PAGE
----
Movie Review: Raw Deal

raw_deal

Raw Deal is a film noir from 1948, directed by Anthony Mann who has directed a number of noir films before he moved on to Westerns.

Raw Deal has a very good plot, which incorporates many different plot devices into an hour and twenty minutes of dynamite. The main plot is a prison break but there is also a love triangle and a revenge theme thrown in for good measure.

Dennis O’Keefe is our protagonist who is in prison for taking a rap for crime boss Rick Coyle played by Raymond Burr. The film starts out with him talking in the visiting room with his legal caseworker played by Marsha Hunt. As she leaves, Claire Trevor playing our protagonist’s girlfriend is waiting to visit. We see the attraction and jealousy that will push this love triangle. A prison escape is planned with Coyle’s help, but Coyle knows his friend will never make it, at least that is his plan. When our protagonist escapes, he doesn’t have anywhere to hide out, so he goes to his caseworker’s house. Soon our love triangle goes on a road trip, trying to get away from the police and meet up with our crime boss who owes our hero $50,000. What woman will win our hero’s heart? Will he get away? Will he get his $50,000?

This is a very good little film worth watching for film noir fans. Though all three leads are well done, I have to say Raymond Burr is the stand out in this film for me. The scene where he throws a flaming liquid onto a female night club goer is one of the most vicious scenes I’ve seen in a while. Does this scene foretell his characters own fate?

World War II-Set Neo-Noir ‘Shanghai’ Finally Gets U.S. Release

Finally!

Deadline

Five years after it bowed in China, Shanghai, director Mikael Håfström’s neo-noir set during the Japanese occupation of China in World War II, will finally see theatrical release in the United States, The Weinstein Company has announced. Though it hit Chinese theaters in the summer of 2010, the film has never been released stateside; TWC is giving it a limited theatrical run starting August 21, 2015.

The film follows American Naval intelligence agent Paul (John Cusack), who visits the city in December, 1941 to investigate the murder of his friend Connor (Jeffrey Dean Morgan). His investigation leads to involvement with both Japanese occupying authorities and with the Chinese resistance, culminating in a deadly confrontation just as the Pearl Harbor attack draws the United States into the war. Along with Cusack and Morgan, Gong Li, Chow Yun-Fat, David Morse, Ken Watanabe, and Franka Potente also star.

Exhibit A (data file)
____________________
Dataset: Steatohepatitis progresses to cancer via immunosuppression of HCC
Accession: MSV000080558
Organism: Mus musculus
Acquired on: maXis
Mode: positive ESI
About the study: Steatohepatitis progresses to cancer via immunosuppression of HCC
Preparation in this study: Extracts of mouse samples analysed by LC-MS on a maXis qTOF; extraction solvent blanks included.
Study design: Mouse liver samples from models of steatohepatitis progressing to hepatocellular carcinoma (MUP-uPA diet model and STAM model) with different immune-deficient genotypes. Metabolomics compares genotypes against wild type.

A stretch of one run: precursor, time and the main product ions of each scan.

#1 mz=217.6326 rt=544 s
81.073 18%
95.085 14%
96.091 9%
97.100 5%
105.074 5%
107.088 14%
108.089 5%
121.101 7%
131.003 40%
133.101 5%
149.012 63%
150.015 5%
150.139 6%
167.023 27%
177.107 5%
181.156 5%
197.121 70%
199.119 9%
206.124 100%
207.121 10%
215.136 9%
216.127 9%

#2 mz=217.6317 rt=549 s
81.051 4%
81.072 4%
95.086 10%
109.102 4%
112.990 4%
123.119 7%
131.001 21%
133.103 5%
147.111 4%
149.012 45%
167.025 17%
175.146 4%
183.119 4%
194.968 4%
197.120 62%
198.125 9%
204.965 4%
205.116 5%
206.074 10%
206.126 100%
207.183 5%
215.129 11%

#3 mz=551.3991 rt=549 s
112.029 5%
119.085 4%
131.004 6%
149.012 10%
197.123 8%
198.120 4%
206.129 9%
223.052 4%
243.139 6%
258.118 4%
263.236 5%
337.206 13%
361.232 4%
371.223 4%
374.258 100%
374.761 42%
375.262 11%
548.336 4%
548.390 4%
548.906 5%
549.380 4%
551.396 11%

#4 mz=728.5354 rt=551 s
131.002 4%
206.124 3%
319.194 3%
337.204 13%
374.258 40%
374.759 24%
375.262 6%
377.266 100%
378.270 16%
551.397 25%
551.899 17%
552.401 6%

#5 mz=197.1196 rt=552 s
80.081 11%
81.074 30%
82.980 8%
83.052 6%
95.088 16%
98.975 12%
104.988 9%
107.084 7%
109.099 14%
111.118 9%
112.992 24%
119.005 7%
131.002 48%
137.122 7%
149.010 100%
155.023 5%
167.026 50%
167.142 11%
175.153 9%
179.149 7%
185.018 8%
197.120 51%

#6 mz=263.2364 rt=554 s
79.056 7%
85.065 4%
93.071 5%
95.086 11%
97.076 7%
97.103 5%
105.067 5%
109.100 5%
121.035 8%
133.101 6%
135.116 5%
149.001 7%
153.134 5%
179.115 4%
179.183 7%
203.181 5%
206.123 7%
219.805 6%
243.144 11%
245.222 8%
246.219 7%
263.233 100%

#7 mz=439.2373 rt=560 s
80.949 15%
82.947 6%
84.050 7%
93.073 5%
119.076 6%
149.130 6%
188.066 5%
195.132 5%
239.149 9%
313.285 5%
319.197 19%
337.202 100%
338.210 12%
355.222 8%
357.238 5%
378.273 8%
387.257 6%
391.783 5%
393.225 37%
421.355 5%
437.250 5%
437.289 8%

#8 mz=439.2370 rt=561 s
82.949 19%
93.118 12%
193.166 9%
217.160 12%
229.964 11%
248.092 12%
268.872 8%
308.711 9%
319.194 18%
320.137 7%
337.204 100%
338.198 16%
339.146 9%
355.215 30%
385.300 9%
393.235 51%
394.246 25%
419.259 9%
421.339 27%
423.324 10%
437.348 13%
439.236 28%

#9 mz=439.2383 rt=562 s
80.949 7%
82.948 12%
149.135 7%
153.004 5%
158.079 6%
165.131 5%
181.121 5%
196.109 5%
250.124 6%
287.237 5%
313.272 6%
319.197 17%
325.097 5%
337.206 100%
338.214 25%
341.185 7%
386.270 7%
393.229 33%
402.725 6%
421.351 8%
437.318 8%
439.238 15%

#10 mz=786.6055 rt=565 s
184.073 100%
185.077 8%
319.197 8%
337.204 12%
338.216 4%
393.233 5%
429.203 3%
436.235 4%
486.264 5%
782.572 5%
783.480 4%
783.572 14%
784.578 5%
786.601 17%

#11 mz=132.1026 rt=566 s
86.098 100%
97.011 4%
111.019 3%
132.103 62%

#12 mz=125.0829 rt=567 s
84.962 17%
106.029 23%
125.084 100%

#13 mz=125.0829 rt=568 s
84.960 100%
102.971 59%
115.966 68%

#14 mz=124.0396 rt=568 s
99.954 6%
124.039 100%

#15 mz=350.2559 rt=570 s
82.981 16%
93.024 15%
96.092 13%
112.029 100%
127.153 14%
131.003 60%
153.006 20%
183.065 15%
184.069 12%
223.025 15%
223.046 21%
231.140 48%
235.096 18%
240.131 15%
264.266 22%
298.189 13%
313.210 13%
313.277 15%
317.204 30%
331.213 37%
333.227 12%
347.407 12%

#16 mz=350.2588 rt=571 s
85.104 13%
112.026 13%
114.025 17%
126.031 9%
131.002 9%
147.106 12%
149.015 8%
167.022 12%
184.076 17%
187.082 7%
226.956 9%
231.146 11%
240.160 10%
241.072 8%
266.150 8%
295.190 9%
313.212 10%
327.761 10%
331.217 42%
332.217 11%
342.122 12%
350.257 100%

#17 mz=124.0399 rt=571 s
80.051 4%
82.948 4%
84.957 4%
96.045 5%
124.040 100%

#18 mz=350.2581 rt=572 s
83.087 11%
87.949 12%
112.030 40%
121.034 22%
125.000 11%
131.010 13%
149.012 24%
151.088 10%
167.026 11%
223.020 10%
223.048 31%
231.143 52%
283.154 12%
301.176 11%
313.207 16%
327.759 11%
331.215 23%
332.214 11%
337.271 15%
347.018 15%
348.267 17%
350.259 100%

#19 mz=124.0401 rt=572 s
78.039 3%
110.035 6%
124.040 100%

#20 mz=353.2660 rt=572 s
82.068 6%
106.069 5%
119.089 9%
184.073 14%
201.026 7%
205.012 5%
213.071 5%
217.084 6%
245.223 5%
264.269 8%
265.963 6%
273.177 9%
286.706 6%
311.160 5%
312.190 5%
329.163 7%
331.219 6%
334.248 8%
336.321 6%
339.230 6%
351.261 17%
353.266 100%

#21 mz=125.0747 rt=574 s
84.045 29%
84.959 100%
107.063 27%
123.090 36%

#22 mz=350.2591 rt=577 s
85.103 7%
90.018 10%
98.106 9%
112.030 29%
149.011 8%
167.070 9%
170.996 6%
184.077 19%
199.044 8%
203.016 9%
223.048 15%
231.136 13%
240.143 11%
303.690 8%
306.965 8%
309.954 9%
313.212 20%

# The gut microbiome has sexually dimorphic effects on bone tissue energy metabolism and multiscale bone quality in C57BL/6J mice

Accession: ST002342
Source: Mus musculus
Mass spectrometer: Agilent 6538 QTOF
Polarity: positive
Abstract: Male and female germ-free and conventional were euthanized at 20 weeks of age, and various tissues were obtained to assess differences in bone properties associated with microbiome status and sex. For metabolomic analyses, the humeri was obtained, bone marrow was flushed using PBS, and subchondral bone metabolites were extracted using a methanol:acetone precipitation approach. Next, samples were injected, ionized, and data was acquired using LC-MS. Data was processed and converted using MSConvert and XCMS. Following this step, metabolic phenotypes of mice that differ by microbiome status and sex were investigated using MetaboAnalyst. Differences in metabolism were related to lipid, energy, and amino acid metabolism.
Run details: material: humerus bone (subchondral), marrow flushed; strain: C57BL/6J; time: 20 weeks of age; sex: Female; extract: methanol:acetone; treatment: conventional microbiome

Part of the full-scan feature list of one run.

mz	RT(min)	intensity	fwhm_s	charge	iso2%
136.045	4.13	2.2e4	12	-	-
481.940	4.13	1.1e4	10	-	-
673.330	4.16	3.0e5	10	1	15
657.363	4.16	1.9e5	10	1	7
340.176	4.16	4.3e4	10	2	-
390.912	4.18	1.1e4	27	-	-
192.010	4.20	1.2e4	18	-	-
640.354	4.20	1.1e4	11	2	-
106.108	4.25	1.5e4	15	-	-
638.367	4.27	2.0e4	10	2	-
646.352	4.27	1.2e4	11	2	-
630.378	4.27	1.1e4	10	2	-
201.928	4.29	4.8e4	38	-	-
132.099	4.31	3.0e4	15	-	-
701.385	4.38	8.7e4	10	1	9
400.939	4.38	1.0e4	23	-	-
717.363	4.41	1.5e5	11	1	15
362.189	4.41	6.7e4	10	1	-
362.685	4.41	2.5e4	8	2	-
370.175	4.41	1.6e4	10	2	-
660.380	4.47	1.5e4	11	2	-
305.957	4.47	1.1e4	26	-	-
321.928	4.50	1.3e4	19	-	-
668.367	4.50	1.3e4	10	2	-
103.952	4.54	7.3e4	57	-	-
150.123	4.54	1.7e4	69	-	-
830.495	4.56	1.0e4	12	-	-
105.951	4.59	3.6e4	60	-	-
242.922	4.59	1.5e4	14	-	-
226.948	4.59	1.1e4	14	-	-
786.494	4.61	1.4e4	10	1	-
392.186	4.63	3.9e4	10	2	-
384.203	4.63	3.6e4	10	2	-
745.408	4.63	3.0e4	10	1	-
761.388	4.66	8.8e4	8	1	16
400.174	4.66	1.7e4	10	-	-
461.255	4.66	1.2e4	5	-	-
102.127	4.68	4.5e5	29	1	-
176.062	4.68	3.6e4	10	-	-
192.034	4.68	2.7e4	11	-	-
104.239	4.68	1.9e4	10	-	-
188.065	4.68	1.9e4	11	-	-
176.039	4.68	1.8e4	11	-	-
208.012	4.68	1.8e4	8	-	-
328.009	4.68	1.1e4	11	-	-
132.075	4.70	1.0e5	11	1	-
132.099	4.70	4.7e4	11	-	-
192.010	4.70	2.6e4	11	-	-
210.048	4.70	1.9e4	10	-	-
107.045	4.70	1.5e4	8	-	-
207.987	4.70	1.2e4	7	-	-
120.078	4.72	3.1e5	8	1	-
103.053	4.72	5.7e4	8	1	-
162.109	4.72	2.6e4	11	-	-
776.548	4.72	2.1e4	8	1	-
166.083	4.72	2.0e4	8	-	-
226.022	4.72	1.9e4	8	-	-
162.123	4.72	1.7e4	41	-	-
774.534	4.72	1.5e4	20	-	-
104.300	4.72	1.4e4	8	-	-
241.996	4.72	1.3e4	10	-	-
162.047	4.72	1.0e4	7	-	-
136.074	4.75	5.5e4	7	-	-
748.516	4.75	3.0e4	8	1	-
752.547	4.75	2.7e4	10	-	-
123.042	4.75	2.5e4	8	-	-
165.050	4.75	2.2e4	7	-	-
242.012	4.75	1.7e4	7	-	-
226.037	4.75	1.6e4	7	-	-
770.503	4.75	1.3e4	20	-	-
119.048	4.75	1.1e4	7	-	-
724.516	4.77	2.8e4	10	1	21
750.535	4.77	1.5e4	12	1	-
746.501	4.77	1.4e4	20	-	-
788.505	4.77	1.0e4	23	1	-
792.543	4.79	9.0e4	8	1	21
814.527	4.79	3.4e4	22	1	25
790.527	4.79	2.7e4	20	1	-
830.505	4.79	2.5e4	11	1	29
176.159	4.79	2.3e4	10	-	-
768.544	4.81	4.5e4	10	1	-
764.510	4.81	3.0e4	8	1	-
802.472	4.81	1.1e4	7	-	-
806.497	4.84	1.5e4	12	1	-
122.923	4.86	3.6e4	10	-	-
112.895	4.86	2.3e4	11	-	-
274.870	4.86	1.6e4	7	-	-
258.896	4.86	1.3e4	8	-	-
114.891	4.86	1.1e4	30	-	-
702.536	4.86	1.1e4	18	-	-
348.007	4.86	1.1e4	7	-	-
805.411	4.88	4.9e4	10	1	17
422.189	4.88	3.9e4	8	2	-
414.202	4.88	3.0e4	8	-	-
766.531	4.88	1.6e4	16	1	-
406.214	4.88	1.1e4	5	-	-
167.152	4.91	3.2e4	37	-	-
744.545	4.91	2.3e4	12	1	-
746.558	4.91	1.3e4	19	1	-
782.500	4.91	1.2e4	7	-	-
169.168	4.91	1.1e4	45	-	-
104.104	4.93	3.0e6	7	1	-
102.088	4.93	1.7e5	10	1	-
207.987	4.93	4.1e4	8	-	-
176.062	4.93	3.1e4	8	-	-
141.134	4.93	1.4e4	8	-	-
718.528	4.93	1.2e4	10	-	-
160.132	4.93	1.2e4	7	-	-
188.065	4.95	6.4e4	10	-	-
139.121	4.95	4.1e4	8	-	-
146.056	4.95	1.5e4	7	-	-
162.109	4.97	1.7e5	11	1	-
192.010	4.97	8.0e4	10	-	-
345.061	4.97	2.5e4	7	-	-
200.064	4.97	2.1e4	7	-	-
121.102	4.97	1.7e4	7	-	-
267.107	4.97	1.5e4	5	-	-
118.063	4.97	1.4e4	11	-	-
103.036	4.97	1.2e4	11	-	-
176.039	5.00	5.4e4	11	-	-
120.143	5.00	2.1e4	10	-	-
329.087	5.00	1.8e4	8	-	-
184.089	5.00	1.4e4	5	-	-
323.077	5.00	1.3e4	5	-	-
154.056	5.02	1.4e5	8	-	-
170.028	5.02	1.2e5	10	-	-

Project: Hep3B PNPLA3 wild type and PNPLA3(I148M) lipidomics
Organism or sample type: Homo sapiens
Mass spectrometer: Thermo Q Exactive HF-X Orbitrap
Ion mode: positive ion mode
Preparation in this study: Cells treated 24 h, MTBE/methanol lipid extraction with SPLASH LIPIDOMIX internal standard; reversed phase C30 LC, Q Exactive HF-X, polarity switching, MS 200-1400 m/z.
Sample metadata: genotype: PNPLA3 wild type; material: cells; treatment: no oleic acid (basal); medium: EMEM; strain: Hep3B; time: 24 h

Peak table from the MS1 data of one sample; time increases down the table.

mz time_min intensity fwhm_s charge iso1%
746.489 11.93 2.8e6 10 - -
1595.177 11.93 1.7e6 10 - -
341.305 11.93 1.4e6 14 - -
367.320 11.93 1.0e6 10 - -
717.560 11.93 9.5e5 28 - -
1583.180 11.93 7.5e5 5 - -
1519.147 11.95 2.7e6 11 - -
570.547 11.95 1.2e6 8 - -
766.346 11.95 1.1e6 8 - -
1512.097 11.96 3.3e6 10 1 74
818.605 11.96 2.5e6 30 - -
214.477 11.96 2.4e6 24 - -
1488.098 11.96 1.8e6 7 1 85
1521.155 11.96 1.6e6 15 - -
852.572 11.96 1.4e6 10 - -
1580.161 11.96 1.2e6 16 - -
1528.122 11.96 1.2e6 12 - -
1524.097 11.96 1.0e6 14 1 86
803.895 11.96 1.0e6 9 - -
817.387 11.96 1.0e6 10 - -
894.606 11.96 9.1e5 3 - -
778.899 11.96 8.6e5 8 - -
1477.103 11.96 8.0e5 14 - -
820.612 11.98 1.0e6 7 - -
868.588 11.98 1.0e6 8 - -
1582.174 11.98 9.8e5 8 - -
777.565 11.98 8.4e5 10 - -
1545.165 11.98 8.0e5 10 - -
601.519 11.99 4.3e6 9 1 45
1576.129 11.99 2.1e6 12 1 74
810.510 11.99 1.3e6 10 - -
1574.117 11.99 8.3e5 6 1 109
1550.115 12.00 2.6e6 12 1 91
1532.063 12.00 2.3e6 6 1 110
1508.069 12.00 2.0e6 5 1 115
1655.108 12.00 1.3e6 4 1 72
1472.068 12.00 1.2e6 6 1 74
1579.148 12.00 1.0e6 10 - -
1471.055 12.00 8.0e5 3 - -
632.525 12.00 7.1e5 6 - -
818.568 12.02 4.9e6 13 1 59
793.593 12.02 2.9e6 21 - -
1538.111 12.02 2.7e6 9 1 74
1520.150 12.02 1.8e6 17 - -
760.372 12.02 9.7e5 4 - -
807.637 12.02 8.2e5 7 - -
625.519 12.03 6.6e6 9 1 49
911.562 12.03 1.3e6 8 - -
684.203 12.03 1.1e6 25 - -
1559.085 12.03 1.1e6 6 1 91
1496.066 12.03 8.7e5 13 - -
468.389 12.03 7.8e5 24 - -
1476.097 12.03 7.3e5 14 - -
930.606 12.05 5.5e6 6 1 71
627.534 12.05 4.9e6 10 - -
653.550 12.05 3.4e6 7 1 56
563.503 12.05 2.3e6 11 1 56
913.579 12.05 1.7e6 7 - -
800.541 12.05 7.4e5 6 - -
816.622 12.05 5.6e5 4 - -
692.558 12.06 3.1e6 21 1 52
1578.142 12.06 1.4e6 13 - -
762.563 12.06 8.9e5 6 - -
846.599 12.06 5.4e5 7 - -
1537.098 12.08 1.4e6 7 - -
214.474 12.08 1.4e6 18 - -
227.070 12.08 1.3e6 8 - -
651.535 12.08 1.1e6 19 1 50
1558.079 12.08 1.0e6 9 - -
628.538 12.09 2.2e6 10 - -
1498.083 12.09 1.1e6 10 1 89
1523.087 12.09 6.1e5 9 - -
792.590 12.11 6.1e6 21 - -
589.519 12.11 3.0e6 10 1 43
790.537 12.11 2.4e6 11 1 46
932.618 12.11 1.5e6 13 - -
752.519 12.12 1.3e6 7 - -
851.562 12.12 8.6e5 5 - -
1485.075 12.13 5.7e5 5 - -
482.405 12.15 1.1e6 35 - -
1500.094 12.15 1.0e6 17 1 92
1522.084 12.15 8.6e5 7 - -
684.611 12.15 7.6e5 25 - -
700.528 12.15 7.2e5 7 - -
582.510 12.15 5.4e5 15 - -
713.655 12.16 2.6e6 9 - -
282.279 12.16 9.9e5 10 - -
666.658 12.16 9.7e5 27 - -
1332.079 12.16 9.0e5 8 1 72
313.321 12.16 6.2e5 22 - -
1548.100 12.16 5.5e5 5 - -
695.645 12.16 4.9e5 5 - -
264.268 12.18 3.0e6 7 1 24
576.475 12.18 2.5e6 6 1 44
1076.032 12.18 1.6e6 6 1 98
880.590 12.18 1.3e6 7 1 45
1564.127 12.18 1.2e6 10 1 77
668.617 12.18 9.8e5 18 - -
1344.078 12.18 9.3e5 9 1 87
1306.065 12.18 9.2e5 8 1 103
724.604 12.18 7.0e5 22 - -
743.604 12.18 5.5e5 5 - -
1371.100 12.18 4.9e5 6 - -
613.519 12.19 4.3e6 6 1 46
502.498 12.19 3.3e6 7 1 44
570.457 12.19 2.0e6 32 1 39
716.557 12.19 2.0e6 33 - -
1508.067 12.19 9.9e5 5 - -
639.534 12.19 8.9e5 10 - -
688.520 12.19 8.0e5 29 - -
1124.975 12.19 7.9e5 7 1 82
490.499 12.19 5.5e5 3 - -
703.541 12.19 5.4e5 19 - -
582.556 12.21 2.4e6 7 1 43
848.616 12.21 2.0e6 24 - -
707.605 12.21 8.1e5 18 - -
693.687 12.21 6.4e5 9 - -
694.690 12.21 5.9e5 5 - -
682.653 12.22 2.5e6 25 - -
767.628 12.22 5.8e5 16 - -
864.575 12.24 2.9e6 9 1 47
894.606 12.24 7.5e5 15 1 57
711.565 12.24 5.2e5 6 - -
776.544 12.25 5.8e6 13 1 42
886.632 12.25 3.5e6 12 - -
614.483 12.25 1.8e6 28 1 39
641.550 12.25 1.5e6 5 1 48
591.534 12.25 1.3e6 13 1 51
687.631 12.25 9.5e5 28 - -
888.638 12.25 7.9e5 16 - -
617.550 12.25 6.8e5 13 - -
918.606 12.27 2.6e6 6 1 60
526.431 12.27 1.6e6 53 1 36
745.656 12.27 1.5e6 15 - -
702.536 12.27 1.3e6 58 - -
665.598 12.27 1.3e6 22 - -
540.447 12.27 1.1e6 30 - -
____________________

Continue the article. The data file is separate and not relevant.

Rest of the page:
Written by Hossein Amini…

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Review: The Unfaithful

The Unfaithful is a classic film noir from 1947 directed by Vincent Sherman. The writing team on this film is the real story here. We have David Goodis teaming up with James Gunn for the screenplay. This is loosely based on the novel, The Letter by W. Somerset Maugham. Yes, that’s right, this is based on the same material as The Letter starring Bette Davis,which came out just 7 years earlier. Maugham was not given a writing credit for this film and the setting is moved from a rubber plantation to the urban setting of Los Angeles.

This film revolves around Ann Sheridan, who plays Chris Hunter. Chris is married to Bob Hunter, played by Zachary Scott, who is a war veteran and is now a business man in the housing business. He is out-of-town as our film starts, showing Chris on the phone with Bob as they make plans for the next morning when Bob comes home from Portland. Chris tells Bob she will be going to a divorce party for Bob’s cousin, Paula, played by Eve Arden. The party highlights Paula being proud of her new-found freedom, and everybody seems to be having a great time. Chris heads home in the middle of the night and as she opens her front door a shadowy character grabs her and shoves her in the house. As the viewer we witness the struggle through curtained windows and cannot tell exactly what is happening. Bob flies home and is confused when his wife is not at the airport to meet him. He calls home and soon grabs a taxi to rush to his house. He finds the police are there as well as his friend and lawyer, played by Lew Ayres. The dead body still sits on the floor of the home as the investigation continues. Chris is obviously distressed as she tells her story of self-defense. As our story continues we learn more about the victim and why he may have been there. Was this self-defense? Will Chris and Bob’s marriage survive this?